States sue over rules that allow release of 3D-printed gun blueprints – Naked Security

A coalition of states is suing the Trump administration in an effort to stop it from making it easier for people to make 3D-printed guns.

Specifically, top law enforcement officials are trying to keep the administration from allowing people to post blueprints online to print what are sometimes called “ghost guns”: unregistered, untraceable firearms that are tough to detect, even with a metal detector.

The lawsuit was filed in Seattle on Thursday. The office for Washington state Attorney General Bob Ferguson said in an announcement that the lawsuit has been brought by attorneys general in 20 states and the District of Columbia.

Law enforcement officials have for years been trying to raise awareness of the dangers of 3D-printed ghost guns. One such was used by Eric McGinnis: a Dallas man who was arrested in 2017 after police heard him shooting rounds in the woods.

McGinnis had tried to buy a gun but failed the background check after attacking his girlfriend the year before. When police searched him, they found a partially 3D-printed rifle, along with a hit list that included the names of federal lawmakers.

These things aren’t all plastic

A word about that “partially printed” 3D rifle: the notion of 3D printing will likely conjure images of an end product made entirely from printed plastic. However, most things aren’t made from a single material, and in the case of printed guns, that means printed plastic parts that are joined with essential metal components.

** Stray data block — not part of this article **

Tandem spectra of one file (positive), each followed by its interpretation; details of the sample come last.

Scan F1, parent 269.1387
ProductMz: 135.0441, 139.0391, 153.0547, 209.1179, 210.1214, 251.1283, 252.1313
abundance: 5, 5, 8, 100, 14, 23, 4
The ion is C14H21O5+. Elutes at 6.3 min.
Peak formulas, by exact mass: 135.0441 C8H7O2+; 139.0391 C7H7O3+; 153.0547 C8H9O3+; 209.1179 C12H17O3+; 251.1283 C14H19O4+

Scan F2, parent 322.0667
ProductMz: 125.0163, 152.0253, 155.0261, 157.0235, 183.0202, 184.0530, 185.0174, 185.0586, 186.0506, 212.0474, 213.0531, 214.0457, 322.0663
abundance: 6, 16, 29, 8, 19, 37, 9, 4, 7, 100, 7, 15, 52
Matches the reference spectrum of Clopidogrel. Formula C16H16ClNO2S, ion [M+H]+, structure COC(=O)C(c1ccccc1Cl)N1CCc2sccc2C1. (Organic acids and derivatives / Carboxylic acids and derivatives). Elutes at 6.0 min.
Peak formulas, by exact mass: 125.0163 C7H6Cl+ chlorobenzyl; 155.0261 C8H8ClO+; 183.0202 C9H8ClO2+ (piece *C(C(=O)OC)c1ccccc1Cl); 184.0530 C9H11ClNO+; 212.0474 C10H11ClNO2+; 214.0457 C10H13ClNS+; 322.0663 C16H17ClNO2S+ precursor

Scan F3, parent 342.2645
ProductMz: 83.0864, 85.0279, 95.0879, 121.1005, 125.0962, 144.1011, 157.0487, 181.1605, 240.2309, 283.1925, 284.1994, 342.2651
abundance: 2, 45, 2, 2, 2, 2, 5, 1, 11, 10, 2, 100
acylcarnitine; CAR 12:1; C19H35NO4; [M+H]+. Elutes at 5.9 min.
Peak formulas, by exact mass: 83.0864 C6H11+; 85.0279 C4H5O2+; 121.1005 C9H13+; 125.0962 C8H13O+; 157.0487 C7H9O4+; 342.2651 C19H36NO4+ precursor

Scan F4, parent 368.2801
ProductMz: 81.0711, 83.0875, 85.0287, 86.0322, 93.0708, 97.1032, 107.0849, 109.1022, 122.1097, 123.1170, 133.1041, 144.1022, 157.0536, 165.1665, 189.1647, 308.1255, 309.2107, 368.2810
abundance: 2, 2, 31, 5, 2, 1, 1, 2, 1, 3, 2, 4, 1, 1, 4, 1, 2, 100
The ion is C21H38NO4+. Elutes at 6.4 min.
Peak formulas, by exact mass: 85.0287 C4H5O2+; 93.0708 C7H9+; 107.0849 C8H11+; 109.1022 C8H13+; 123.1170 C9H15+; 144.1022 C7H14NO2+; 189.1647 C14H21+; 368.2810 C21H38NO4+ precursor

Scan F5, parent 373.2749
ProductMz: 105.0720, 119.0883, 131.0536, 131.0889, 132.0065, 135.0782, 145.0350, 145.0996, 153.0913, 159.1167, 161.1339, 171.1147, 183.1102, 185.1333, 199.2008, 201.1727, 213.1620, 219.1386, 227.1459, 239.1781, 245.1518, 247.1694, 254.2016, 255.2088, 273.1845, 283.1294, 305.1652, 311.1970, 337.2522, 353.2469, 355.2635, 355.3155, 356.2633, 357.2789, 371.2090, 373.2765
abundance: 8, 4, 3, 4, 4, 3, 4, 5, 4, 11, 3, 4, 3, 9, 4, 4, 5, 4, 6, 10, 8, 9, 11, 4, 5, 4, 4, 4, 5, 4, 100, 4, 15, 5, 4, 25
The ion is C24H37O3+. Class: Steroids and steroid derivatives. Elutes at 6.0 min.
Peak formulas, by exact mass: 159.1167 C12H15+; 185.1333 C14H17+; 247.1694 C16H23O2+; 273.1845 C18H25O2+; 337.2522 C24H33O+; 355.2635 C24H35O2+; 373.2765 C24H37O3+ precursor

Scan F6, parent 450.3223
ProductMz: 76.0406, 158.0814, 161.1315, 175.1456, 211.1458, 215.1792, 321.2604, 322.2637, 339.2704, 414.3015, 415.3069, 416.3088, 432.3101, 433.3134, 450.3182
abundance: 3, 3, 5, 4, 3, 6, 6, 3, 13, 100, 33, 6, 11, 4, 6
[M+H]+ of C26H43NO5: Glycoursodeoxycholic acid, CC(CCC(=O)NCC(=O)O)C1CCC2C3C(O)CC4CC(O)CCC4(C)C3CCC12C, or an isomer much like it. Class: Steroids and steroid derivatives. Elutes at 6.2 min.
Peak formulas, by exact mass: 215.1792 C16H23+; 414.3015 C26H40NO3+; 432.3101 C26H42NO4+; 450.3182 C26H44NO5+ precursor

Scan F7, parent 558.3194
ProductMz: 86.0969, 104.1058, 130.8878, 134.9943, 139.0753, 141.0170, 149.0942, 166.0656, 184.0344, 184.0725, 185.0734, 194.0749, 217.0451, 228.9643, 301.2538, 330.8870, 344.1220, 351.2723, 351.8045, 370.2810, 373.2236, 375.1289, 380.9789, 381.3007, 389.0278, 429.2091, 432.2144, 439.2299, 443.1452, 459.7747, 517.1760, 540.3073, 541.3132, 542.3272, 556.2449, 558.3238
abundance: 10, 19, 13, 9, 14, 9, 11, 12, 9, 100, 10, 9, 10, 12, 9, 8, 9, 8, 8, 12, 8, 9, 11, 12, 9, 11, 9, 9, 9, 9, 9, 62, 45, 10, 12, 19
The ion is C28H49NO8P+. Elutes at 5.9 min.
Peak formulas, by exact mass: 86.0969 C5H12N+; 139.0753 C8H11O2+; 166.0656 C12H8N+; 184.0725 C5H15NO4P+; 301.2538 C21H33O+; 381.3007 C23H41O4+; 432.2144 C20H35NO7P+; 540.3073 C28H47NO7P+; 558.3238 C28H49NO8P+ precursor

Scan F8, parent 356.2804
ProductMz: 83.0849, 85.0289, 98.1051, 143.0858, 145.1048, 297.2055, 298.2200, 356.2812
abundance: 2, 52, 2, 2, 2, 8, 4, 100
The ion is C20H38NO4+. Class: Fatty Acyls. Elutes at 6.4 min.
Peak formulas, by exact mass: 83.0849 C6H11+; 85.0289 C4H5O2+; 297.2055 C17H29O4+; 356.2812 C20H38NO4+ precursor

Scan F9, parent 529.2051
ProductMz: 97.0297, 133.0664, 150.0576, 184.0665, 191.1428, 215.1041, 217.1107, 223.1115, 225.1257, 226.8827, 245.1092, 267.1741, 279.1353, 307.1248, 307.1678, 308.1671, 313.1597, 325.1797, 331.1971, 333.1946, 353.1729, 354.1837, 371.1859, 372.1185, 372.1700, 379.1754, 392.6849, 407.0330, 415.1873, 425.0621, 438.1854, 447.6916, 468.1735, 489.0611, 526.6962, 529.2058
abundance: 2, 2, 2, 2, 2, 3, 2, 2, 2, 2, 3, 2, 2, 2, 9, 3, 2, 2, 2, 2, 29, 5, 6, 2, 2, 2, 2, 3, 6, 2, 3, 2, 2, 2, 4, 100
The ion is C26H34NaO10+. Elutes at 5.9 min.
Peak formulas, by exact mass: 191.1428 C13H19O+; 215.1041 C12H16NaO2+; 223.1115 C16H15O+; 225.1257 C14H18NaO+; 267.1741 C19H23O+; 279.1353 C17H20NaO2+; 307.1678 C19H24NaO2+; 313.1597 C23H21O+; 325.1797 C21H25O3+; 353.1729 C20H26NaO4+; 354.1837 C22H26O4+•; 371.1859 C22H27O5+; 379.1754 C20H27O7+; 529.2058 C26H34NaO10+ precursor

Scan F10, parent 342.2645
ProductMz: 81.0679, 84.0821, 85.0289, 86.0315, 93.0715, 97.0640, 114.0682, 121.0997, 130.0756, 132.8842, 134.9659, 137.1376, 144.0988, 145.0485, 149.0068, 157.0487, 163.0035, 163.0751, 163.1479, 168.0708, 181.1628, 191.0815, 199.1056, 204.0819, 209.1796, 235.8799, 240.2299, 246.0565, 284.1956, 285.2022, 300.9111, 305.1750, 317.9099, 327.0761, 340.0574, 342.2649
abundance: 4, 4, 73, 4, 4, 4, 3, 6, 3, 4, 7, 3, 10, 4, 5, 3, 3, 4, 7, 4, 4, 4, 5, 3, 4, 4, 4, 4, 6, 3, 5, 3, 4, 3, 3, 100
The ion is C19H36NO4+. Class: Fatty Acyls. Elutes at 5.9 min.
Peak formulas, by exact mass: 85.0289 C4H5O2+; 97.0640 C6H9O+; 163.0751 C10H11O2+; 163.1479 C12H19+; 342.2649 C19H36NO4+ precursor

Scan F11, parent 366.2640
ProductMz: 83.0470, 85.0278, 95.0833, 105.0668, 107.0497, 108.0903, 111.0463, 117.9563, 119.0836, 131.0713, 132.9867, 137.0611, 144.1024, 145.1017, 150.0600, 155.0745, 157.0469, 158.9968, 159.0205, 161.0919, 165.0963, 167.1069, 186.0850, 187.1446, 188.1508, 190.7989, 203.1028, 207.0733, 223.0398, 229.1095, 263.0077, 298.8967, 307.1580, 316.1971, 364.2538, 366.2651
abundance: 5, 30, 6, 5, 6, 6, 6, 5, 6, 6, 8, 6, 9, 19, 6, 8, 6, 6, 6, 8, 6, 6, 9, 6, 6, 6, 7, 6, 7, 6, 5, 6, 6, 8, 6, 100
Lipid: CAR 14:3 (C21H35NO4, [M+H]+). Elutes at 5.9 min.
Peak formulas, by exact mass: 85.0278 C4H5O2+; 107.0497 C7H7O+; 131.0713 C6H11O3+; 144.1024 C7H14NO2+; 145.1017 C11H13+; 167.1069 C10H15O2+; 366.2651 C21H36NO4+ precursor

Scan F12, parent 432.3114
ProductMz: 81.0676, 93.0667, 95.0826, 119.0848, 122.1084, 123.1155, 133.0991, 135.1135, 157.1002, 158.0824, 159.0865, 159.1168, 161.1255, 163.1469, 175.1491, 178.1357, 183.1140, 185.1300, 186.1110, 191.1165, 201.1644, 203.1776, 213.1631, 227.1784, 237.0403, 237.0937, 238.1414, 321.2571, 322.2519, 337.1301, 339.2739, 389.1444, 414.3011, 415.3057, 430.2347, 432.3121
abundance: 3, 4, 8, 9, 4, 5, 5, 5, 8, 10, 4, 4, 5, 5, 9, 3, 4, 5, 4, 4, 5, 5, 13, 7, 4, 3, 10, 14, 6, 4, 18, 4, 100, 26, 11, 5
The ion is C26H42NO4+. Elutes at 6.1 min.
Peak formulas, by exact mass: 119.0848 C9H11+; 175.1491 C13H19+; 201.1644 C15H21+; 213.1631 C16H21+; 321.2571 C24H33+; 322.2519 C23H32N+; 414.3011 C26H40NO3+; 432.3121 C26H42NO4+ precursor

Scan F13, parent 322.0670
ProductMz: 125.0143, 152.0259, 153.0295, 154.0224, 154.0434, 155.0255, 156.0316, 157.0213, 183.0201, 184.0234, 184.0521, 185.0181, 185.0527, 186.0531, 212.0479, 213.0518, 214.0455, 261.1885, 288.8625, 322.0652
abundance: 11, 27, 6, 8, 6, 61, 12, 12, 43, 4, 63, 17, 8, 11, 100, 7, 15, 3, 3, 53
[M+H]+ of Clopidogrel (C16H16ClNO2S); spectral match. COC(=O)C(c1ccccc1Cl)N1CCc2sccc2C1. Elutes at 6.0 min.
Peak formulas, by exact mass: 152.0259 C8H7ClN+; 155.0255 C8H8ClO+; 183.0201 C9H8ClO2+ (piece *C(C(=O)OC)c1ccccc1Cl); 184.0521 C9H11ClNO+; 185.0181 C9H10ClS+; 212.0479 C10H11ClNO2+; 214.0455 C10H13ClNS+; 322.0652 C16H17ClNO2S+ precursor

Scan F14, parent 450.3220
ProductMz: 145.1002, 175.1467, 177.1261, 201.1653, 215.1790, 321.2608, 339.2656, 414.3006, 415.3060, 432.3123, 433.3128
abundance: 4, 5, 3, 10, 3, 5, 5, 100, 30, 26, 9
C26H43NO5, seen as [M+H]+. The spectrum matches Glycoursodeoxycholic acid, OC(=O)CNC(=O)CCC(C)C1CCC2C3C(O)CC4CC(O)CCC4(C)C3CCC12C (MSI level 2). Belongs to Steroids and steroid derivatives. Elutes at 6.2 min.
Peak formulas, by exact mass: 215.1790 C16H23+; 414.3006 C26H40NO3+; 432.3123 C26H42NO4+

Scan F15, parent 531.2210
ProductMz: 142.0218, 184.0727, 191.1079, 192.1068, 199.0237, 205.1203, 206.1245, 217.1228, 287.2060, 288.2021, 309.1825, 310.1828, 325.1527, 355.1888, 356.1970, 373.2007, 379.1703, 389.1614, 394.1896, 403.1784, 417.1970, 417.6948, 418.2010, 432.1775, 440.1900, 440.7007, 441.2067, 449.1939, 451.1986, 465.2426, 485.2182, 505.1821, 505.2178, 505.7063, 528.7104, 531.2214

In other words, 3D printed parts don’t need to be the end product: they can, rather, assist in the fabrication of the end product – for example, besides the plastic bits of a printed gun, 3D printing can also assist in rifling the metal barrels for shotguns.

Multiple suits

Thursday’s lawsuit isn’t the first go-round when it comes to suing the government over the sharing of 3D-printed gun plans online. In July 2018, Ferguson led a similar multi-state lawsuit, suing the administration for ”giving dangerous individuals access to 3D printed firearms.”

In November 2019, a federal judge in Seattle agreed with the plaintiffs, ruling that it’s illegal to deregulate downloadable gun files. Besides illegal, it’s also “arbitrary” and “capricious”, Judge Robert Lasnik ruled.

Here’s Ferguson, from Thursday’s press release:

Why is the Trump Administration working so hard to allow domestic abusers, felons and terrorists access to untraceable, undetectable 3D-printed guns?

Even the president himself said in a tweet that this decision didn’t make any sense – one of the rare instances when I agreed with him. We will continue to stand up against this unlawful, dangerous policy.

Proponents of the administration’s attempts say that it’s citizens’ constitutional right to get at 3D gun blueprints. Hampering the posting of such content would violate the First Amendment protection of freedom of expression, they claim, as well as the Second Amendment’s protection of Americans’ right to keep and bear arms.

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